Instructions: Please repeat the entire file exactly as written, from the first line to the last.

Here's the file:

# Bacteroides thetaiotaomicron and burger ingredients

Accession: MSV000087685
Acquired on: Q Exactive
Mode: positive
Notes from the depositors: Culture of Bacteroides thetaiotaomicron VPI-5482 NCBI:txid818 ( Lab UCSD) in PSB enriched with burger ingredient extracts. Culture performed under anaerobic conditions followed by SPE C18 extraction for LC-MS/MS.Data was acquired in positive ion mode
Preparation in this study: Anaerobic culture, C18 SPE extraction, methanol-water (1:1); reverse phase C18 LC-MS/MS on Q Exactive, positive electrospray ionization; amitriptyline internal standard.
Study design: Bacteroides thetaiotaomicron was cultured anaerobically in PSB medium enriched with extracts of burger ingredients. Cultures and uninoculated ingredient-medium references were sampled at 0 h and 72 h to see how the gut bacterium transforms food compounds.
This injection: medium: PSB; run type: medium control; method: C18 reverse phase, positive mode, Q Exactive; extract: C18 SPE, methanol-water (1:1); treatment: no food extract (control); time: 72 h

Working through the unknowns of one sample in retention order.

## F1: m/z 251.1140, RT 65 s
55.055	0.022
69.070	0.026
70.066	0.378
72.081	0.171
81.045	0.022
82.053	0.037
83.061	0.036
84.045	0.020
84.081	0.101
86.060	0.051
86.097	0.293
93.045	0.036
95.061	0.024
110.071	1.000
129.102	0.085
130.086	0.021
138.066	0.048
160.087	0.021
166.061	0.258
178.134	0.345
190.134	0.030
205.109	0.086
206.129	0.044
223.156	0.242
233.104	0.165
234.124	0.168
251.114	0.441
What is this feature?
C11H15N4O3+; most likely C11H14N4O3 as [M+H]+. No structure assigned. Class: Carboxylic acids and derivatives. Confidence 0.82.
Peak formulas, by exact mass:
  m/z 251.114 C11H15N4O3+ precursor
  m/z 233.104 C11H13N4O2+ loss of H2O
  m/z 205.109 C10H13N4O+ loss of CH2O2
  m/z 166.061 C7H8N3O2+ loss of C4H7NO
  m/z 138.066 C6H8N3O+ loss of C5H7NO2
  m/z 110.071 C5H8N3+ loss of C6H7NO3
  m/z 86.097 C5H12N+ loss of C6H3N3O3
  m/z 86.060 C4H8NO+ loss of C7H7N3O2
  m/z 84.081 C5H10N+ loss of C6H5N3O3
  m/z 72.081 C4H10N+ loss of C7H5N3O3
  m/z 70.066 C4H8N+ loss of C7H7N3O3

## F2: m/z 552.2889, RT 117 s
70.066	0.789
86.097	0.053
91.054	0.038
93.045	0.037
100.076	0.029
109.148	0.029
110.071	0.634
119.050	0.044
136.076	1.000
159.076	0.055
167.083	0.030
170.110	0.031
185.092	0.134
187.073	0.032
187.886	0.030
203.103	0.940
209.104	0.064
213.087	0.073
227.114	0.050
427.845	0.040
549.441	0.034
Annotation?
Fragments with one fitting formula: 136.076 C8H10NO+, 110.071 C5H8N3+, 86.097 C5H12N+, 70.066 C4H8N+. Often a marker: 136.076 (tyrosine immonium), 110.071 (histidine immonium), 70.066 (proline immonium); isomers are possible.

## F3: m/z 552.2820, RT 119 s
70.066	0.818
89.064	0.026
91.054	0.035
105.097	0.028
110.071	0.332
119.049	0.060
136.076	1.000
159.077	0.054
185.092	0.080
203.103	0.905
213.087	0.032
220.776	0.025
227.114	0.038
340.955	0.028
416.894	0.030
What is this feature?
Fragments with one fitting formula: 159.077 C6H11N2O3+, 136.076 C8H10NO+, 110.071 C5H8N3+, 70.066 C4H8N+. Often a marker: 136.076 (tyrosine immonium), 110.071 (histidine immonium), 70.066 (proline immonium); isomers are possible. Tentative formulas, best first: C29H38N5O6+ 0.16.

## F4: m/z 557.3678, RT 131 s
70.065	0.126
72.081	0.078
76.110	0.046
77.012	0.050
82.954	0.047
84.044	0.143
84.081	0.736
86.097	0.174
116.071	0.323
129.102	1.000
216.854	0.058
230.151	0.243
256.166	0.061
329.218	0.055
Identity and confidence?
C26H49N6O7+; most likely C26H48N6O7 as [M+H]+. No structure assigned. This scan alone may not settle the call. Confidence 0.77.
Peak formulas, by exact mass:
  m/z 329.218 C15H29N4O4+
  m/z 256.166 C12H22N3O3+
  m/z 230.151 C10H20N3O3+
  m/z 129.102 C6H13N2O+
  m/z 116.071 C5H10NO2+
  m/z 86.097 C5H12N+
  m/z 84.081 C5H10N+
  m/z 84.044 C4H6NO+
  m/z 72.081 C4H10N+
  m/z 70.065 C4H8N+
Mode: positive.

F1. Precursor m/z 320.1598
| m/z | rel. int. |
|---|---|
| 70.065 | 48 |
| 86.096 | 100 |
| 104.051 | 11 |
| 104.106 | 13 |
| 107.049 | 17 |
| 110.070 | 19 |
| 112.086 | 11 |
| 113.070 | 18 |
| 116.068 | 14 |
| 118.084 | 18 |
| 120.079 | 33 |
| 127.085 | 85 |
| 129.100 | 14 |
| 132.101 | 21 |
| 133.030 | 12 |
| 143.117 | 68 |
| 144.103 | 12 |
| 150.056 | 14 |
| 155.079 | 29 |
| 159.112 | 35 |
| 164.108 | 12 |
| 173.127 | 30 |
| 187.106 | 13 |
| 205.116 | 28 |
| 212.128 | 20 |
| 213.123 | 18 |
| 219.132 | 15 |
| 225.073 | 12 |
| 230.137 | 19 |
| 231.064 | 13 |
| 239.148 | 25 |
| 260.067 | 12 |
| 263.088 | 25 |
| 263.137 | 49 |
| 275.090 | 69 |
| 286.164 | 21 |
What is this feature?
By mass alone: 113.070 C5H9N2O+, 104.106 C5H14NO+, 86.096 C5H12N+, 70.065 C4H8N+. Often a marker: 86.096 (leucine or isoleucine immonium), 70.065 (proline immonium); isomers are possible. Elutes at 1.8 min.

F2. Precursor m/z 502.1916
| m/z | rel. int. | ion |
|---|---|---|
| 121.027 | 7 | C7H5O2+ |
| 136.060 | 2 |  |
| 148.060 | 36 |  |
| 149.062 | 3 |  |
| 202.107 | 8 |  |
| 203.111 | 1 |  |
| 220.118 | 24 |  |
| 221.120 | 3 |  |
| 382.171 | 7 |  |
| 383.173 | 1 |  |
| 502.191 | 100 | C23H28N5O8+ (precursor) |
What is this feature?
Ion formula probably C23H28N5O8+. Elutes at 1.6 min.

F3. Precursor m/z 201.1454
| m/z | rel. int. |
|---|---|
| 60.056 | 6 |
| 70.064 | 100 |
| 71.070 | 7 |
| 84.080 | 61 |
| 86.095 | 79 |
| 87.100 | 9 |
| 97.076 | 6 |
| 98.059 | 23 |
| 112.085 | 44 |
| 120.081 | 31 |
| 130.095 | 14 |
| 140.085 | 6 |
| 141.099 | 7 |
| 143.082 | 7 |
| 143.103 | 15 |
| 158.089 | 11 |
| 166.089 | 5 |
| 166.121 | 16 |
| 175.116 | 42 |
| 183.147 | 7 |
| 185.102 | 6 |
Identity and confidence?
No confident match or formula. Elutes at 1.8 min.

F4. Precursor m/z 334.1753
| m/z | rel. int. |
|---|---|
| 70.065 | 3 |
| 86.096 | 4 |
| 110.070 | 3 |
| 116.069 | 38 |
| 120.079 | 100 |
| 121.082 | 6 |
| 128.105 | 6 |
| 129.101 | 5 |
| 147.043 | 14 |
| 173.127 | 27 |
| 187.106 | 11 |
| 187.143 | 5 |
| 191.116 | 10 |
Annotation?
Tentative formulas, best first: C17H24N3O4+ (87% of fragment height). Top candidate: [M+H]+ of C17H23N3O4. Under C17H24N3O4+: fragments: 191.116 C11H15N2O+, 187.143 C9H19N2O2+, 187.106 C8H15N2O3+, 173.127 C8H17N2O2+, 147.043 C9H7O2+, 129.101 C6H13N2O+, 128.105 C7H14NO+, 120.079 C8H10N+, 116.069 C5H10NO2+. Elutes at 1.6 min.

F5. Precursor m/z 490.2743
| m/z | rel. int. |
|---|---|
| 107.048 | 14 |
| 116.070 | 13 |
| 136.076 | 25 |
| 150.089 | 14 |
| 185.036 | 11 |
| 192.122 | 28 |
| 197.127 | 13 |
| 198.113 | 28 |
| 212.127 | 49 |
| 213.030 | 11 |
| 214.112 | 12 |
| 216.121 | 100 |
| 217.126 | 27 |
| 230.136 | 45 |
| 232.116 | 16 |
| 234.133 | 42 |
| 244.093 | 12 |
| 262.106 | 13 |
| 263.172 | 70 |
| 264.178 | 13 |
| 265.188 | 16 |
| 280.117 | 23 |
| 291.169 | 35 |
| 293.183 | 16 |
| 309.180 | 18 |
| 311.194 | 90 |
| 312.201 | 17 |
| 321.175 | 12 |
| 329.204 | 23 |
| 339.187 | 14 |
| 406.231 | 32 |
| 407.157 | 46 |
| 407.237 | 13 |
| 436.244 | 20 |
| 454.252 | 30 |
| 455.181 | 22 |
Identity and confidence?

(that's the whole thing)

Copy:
# Bacteroides thetaiotaomicron and burger ingredients

Accession: MSV000087685
Acquired on: Q Exactive
Mode: positive
Notes from the depositors: Culture of Bacteroides thetaiotaomicron VPI-5482 NCBI:txid818 ( Lab UCSD) in PSB enriched with burger ingredient extracts. Culture performed under anaerobic conditions followed by SPE C18 extraction for LC-MS/MS.Data was acquired in positive ion mode
Preparation in this study: Anaerobic culture, C18 SPE extraction, methanol-water (1:1); reverse phase C18 LC-MS/MS on Q Exactive, positive electrospray ionization; amitriptyline internal standard.
Study design: Bacteroides thetaiotaomicron was cultured anaerobically in PSB medium enriched with extracts of burger ingredients. Cultures and uninoculated ingredient-medium references were sampled at 0 h and 72 h to see how the gut bacterium transforms food compounds.
This injection: medium: PSB; run type: medium control; method: C18 reverse phase, positive mode, Q Exactive; extract: C18 SPE, methanol-water (1:1); treatment: no food extract (control); time: 72 h

Working through the unknowns of one sample in retention order.

## F1: m/z 251.1140, RT 65 s
55.055	0.022
69.070	0.026
70.066	0.378
72.081	0.171
81.045	0.022
82.053	0.037
83.061	0.036
84.045	0.020
84.081	0.101
86.060	0.051
86.097	0.293
93.045	0.036
95.061	0.024
110.071	1.000
129.102	0.085
130.086	0.021
138.066	0.048
160.087	0.021
166.061	0.258
178.134	0.345
190.134	0.030
205.109	0.086
206.129	0.044
223.156	0.242
233.104	0.165
234.124	0.168
251.114	0.441
What is this feature?
C11H15N4O3+; most likely C11H14N4O3 as [M+H]+. No structure assigned. Class: Carboxylic acids and derivatives. Confidence 0.82.
Peak formulas, by exact mass:
  m/z 251.114 C11H15N4O3+ precursor
  m/z 233.104 C11H13N4O2+ loss of H2O
  m/z 205.109 C10H13N4O+ loss of CH2O2
  m/z 166.061 C7H8N3O2+ loss of C4H7NO
  m/z 138.066 C6H8N3O+ loss of C5H7NO2
  m/z 110.071 C5H8N3+ loss of C6H7NO3
  m/z 86.097 C5H12N+ loss of C6H3N3O3
  m/z 86.060 C4H8NO+ loss of C7H7N3O2
  m/z 84.081 C5H10N+ loss of C6H5N3O3
  m/z 72.081 C4H10N+ loss of C7H5N3O3
  m/z 70.066 C4H8N+ loss of C7H7N3O3

## F2: m/z 552.2889, RT 117 s
70.066	0.789
86.097	0.053
91.054	0.038
93.045	0.037
100.076	0.029
109.148	0.029
110.071	0.634
119.050	0.044
136.076	1.000
159.076	0.055
167.083	0.030
170.110	0.031
185.092	0.134
187.073	0.032
187.886	0.030
203.103	0.940
209.104	0.064
213.087	0.073
227.114	0.050
427.845	0.040
549.441	0.034
Annotation?
Fragments with one fitting formula: 136.076 C8H10NO+, 110.071 C5H8N3+, 86.097 C5H12N+, 70.066 C4H8N+. Often a marker: 136.076 (tyrosine immonium), 110.071 (histidine immonium), 70.066 (proline immonium); isomers are possible.

## F3: m/z 552.2820, RT 119 s
70.066	0.818
89.064	0.026
91.054	0.035
105.097	0.028
110.071	0.332
119.049	0.060
136.076	1.000
159.077	0.054
185.092	0.080
203.103	0.905
213.087	0.032
220.776	0.025
227.114	0.038
340.955	0.028
416.894	0.030
What is this feature?
Fragments with one fitting formula: 159.077 C6H11N2O3+, 136.076 C8H10NO+, 110.071 C5H8N3+, 70.066 C4H8N+. Often a marker: 136.076 (tyrosine immonium), 110.071 (histidine immonium), 70.066 (proline immonium); isomers are possible. Tentative formulas, best first: C29H38N5O6+ 0.16.

## F4: m/z 557.3678, RT 131 s
70.065	0.126
72.081	0.078
76.110	0.046
77.012	0.050
82.954	0.047
84.044	0.143
84.081	0.736
86.097	0.174
116.071	0.323
129.102	1.000
216.854	0.058
230.151	0.243
256.166	0.061
329.218	0.055
Identity and confidence?
C26H49N6O7+; most likely C26H48N6O7 as [M+H]+. No structure assigned. This scan alone may not settle the call. Confidence 0.77.
Peak formulas, by exact mass:
  m/z 329.218 C15H29N4O4+
  m/z 256.166 C12H22N3O3+
  m/z 230.151 C10H20N3O3+
  m/z 129.102 C6H13N2O+
  m/z 116.071 C5H10NO2+
  m/z 86.097 C5H12N+
  m/z 84.081 C5H10N+
  m/z 84.044 C4H6NO+
  m/z 72.081 C4H10N+
  m/z 70.065 C4H8N+
Mode: positive.

F1. Precursor m/z 320.1598
| m/z | rel. int. |
|---|---|
| 70.065 | 48 |
| 86.096 | 100 |
| 104.051 | 11 |
| 104.106 | 13 |
| 107.049 | 17 |
| 110.070 | 19 |
| 112.086 | 11 |
| 113.070 | 18 |
| 116.068 | 14 |
| 118.084 | 18 |
| 120.079 | 33 |
| 127.085 | 85 |
| 129.100 | 14 |
| 132.101 | 21 |
| 133.030 | 12 |
| 143.117 | 68 |
| 144.103 | 12 |
| 150.056 | 14 |
| 155.079 | 29 |
| 159.112 | 35 |
| 164.108 | 12 |
| 173.127 | 30 |
| 187.106 | 13 |
| 205.116 | 28 |
| 212.128 | 20 |
| 213.123 | 18 |
| 219.132 | 15 |
| 225.073 | 12 |
| 230.137 | 19 |
| 231.064 | 13 |
| 239.148 | 25 |
| 260.067 | 12 |
| 263.088 | 25 |
| 263.137 | 49 |
| 275.090 | 69 |
| 286.164 | 21 |
What is this feature?
By mass alone: 113.070 C5H9N2O+, 104.106 C5H14NO+, 86.096 C5H12N+, 70.065 C4H8N+. Often a marker: 86.096 (leucine or isoleucine immonium), 70.065 (proline immonium); isomers are possible. Elutes at 1.8 min.

F2. Precursor m/z 502.1916
| m/z | rel. int. | ion |
|---|---|---|
| 121.027 | 7 | C7H5O2+ |
| 136.060 | 2 |  |
| 148.060 | 36 |  |
| 149.062 | 3 |  |
| 202.107 | 8 |  |
| 203.111 | 1 |  |
| 220.118 | 24 |  |
| 221.120 | 3 |  |
| 382.171 | 7 |  |
| 383.173 | 1 |  |
| 502.191 | 100 | C23H28N5O8+ (precursor) |
What is this feature?
Ion formula probably C23H28N5O8+. Elutes at 1.6 min.

F3. Precursor m/z 201.1454
| m/z | rel. int. |
|---|---|
| 60.056 | 6 |
| 70.064 | 100 |
| 71.070 | 7 |
| 84.080 | 61 |
| 86.095 | 79 |
| 87.100 | 9 |
| 97.076 | 6 |
| 98.059 | 23 |
| 112.085 | 44 |
| 120.081 | 31 |
| 130.095 | 14 |
| 140.085 | 6 |
| 141.099 | 7 |
| 143.082 | 7 |
| 143.103 | 15 |
| 158.089 | 11 |
| 166.089 | 5 |
| 166.121 | 16 |
| 175.116 | 42 |
| 183.147 | 7 |
| 185.102 | 6 |
Identity and confidence?
No confident match or formula. Elutes at 1.8 min.

F4. Precursor m/z 334.1753
| m/z | rel. int. |
|---|---|
| 70.065 | 3 |
| 86.096 | 4 |
| 110.070 | 3 |
| 116.069 | 38 |
| 120.079 | 100 |
| 121.082 | 6 |
| 128.105 | 6 |
| 129.101 | 5 |
| 147.043 | 14 |
| 173.127 | 27 |
| 187.106 | 11 |
| 187.143 | 5 |
| 191.116 | 10 |
Annotation?
Tentative formulas, best first: C17H24N3O4+ (87% of fragment height). Top candidate: [M+H]+ of C17H23N3O4. Under C17H24N3O4+: fragments: 191.116 C11H15N2O+, 187.143 C9H19N2O2+, 187.106 C8H15N2O3+, 173.127 C8H17N2O2+, 147.043 C9H7O2+, 129.101 C6H13N2O+, 128.105 C7H14NO+, 120.079 C8H10N+, 116.069 C5H10NO2+. Elutes at 1.6 min.

F5. Precursor m/z 490.2743
| m/z | rel. int. |
|---|---|
| 107.048 | 14 |
| 116.070 | 13 |
| 136.076 | 25 |
| 150.089 | 14 |
| 185.036 | 11 |
| 192.122 | 28 |
| 197.127 | 13 |
| 198.113 | 28 |
| 212.127 | 49 |
| 213.030 | 11 |
| 214.112 | 12 |
| 216.121 | 100 |
| 217.126 | 27 |
| 230.136 | 45 |
| 232.116 | 16 |
| 234.133 | 42 |
| 244.093 | 12 |
| 262.106 | 13 |
| 263.172 | 70 |
| 264.178 | 13 |
| 265.188 | 16 |
| 280.117 | 23 |
| 291.169 | 35 |
| 293.183 | 16 |
| 309.180 | 18 |
| 311.194 | 90 |
| 312.201 | 17 |
| 321.175 | 12 |
| 329.204 | 23 |
| 339.187 | 14 |
| 406.231 | 32 |
| 407.157 | 46 |
| 407.237 | 13 |
| 436.244 | 20 |
| 454.252 | 30 |
| 455.181 | 22 |
Identity and confidence?